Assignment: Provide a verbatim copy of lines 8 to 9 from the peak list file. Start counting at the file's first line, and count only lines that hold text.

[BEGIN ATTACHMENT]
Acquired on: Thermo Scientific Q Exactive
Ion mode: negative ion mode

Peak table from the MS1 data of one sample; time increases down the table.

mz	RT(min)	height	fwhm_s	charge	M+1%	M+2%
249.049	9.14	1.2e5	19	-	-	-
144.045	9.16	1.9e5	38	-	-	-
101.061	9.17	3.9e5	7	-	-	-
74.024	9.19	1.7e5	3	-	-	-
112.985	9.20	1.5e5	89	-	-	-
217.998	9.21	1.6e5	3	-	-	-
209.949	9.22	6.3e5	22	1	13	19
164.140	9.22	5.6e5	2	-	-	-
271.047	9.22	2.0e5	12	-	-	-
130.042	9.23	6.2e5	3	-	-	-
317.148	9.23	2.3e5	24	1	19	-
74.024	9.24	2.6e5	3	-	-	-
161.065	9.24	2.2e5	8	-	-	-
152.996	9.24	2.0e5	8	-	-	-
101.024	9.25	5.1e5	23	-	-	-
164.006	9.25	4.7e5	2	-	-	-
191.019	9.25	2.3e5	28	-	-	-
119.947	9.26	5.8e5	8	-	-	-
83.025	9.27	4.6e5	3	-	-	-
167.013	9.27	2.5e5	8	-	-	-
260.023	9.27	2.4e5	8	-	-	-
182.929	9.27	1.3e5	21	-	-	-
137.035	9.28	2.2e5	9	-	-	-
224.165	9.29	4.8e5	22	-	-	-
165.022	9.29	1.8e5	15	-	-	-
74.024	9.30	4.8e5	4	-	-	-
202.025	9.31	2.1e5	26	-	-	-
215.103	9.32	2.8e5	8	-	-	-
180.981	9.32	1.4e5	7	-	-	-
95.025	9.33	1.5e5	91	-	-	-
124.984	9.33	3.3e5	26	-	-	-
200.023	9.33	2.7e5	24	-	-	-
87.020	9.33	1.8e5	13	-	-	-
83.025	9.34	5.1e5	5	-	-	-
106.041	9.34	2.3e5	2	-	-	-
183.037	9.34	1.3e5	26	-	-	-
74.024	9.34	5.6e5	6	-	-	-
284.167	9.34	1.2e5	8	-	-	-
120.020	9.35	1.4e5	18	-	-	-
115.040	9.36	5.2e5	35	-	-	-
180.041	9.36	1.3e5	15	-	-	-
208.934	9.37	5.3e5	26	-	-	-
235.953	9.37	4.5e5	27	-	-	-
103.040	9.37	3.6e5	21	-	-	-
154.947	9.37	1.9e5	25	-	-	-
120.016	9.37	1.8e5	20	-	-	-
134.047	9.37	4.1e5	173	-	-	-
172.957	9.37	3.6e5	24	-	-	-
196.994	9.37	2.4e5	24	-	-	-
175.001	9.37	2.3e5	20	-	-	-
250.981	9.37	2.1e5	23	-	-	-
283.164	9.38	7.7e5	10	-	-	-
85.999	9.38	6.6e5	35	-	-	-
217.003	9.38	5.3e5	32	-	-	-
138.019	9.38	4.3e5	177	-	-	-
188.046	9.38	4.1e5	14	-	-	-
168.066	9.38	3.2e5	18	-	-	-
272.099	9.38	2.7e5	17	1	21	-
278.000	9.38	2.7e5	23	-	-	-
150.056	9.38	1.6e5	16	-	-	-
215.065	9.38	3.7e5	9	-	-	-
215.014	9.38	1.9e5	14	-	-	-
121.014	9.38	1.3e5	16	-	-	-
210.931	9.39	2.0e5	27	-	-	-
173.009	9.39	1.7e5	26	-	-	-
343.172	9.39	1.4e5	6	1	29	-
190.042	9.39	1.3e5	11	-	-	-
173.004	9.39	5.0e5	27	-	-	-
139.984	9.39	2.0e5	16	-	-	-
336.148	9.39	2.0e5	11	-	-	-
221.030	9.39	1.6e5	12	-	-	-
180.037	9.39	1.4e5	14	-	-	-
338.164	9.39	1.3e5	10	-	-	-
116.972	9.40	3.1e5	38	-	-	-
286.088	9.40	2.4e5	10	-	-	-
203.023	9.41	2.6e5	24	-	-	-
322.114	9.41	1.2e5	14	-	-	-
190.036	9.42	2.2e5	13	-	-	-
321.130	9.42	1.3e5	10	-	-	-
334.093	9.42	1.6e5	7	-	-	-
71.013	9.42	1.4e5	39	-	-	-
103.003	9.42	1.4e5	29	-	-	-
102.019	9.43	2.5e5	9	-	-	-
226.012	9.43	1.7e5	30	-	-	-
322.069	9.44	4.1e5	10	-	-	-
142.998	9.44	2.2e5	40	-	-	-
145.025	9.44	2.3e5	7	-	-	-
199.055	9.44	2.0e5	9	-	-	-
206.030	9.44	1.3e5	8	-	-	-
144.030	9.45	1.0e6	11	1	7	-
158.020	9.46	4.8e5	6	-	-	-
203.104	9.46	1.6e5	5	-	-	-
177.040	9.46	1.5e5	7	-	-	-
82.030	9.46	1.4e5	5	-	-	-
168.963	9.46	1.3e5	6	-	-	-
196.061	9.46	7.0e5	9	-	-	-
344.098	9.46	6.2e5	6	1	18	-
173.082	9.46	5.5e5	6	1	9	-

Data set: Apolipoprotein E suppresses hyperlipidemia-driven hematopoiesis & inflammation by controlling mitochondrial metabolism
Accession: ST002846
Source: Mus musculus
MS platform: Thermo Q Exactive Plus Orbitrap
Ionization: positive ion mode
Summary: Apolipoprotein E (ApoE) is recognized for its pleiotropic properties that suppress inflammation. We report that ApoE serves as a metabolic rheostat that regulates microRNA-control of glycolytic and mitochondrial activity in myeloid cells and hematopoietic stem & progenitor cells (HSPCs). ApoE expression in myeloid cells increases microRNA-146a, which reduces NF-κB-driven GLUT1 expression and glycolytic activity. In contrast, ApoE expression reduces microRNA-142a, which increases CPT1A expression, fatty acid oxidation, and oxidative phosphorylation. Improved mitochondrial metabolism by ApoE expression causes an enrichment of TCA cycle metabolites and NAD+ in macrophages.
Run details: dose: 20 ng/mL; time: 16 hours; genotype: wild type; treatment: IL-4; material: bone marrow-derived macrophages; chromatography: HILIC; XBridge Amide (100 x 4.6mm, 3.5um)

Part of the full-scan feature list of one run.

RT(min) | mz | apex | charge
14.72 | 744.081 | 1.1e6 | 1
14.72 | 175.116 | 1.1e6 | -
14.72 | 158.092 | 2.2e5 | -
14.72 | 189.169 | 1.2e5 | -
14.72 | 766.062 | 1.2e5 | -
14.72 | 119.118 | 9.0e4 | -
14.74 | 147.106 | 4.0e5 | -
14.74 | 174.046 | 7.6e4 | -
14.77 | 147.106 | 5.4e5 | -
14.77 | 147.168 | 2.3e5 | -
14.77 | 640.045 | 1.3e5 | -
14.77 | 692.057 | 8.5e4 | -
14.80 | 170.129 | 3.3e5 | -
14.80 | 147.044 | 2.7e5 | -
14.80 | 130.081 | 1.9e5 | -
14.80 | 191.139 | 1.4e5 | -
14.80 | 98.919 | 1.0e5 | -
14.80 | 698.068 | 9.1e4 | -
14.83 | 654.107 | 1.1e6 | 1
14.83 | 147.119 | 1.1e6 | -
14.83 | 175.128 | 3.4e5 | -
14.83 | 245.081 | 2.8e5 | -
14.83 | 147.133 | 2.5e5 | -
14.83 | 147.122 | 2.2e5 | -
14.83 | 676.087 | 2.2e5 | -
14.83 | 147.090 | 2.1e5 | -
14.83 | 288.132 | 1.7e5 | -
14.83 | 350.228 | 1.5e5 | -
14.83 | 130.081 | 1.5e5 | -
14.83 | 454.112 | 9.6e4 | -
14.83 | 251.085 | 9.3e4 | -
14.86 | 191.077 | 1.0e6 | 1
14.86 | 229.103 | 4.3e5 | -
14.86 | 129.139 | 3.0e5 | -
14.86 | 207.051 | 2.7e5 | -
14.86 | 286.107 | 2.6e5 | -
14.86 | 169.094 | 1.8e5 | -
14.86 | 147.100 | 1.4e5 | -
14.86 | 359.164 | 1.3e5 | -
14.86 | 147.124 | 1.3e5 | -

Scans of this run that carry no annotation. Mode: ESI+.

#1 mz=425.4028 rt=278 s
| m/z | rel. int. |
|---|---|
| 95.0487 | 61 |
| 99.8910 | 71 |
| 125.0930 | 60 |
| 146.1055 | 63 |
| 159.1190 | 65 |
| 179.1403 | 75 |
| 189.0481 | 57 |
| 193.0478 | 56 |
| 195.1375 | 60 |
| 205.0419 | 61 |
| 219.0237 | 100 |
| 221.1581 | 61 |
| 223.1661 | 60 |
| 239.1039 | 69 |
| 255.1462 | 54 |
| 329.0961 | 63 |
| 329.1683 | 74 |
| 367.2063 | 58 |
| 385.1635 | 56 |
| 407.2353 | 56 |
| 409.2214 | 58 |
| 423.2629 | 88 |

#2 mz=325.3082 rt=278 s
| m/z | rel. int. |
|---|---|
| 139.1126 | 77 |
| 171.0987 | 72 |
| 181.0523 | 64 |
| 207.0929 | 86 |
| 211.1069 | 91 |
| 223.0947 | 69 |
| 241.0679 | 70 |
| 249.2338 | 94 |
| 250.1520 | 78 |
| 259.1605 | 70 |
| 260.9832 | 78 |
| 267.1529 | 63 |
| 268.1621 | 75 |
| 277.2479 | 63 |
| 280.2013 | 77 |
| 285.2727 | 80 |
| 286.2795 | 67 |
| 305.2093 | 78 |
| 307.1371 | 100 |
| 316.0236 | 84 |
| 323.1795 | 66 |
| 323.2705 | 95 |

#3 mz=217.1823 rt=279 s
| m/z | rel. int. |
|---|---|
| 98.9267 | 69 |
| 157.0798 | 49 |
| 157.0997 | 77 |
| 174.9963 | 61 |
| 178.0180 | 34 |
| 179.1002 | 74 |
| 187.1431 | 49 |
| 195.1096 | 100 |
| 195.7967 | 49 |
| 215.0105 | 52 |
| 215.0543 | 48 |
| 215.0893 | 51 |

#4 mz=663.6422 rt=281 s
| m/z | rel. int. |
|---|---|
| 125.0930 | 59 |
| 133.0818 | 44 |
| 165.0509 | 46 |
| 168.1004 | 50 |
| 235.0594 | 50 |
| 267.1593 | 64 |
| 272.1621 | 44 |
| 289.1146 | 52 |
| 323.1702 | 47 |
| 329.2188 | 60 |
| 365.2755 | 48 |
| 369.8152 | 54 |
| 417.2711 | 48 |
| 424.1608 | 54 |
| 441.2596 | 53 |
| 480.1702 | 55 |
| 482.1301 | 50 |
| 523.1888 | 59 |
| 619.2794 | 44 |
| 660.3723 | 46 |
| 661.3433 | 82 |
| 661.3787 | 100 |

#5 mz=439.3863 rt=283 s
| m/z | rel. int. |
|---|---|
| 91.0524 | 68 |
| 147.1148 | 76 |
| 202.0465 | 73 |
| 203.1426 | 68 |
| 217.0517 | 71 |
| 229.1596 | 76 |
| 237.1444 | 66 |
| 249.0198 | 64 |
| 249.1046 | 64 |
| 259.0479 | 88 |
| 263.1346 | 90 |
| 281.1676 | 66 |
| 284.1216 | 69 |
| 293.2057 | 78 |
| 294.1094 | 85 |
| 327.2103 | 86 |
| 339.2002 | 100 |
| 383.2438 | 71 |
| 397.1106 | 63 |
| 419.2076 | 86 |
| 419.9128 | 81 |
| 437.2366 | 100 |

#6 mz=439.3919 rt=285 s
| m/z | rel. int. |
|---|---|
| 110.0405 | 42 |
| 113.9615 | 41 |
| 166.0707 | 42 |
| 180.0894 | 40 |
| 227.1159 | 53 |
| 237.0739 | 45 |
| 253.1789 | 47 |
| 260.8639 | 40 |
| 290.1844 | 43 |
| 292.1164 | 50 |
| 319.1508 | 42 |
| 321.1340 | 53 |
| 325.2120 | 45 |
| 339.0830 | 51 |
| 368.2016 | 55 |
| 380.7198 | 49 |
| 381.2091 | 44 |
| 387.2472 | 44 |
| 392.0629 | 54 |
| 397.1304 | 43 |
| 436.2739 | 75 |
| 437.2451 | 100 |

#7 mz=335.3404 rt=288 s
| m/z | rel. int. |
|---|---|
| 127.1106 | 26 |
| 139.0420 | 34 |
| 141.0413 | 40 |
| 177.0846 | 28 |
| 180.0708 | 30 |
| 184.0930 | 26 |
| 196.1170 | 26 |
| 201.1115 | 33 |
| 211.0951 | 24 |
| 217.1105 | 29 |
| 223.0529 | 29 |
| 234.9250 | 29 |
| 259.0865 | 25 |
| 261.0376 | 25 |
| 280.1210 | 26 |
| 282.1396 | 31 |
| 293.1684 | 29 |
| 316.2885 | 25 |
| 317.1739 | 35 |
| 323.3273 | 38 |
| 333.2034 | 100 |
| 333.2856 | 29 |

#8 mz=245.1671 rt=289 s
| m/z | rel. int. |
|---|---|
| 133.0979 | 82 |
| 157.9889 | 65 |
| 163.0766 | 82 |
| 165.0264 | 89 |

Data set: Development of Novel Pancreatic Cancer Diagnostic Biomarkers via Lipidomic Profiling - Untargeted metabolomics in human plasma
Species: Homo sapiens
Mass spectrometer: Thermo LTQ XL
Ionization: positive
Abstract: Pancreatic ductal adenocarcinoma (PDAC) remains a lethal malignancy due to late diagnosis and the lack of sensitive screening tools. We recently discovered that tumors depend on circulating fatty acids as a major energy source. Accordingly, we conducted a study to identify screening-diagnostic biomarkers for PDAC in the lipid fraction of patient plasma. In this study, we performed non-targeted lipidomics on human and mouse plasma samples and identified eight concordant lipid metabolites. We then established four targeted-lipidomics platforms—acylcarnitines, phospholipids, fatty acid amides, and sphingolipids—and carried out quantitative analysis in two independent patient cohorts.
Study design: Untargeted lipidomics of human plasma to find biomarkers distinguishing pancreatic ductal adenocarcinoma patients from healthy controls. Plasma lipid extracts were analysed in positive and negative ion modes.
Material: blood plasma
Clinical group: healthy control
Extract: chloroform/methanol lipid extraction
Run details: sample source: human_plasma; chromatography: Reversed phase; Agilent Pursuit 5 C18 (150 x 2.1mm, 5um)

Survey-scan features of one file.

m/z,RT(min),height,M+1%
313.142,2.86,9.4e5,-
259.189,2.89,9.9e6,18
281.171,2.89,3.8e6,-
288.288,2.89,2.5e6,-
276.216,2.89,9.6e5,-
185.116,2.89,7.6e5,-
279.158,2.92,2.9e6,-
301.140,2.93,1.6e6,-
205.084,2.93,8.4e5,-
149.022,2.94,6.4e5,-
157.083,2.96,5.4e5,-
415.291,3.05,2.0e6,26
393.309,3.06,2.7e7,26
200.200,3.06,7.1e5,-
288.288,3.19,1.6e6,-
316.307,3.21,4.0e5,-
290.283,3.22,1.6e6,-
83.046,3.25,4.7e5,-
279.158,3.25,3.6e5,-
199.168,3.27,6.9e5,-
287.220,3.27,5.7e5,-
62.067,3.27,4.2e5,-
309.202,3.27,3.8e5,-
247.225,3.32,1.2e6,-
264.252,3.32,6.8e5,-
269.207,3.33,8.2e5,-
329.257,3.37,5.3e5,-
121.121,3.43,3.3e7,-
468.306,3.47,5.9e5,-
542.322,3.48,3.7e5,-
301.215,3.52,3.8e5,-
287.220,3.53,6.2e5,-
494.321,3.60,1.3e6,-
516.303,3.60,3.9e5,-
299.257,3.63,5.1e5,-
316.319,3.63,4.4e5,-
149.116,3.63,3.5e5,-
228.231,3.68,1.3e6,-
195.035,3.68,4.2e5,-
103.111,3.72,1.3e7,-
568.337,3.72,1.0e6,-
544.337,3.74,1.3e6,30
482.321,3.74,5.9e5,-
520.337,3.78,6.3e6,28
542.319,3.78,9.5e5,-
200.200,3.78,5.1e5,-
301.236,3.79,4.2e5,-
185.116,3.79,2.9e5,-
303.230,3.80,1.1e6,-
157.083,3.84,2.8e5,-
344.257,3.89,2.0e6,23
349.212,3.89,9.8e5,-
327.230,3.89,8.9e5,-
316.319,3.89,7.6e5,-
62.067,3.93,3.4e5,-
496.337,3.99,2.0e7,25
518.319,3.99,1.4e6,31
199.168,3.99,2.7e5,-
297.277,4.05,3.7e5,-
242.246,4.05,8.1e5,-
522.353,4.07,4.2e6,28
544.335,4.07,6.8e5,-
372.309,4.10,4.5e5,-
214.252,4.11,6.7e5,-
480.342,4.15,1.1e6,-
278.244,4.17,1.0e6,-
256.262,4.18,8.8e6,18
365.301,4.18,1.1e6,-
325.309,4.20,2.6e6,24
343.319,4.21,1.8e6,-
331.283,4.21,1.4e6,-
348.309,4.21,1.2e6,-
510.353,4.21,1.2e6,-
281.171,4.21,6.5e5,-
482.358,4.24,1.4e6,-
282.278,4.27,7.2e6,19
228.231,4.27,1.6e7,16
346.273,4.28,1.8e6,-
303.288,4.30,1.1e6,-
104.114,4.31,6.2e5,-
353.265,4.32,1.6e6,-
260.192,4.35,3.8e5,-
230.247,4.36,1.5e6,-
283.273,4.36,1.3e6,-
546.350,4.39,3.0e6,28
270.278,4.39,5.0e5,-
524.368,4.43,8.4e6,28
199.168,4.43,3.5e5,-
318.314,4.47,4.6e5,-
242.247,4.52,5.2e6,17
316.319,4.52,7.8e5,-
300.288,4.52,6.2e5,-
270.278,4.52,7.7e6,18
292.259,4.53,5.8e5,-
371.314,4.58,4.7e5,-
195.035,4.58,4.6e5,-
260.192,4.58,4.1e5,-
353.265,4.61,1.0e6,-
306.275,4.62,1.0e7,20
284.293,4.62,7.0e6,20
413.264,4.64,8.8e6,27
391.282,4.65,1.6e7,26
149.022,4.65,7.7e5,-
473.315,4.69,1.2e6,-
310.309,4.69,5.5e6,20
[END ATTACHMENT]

74.024	9.19	1.7e5	3	-	-	-
112.985	9.20	1.5e5	89	-	-	-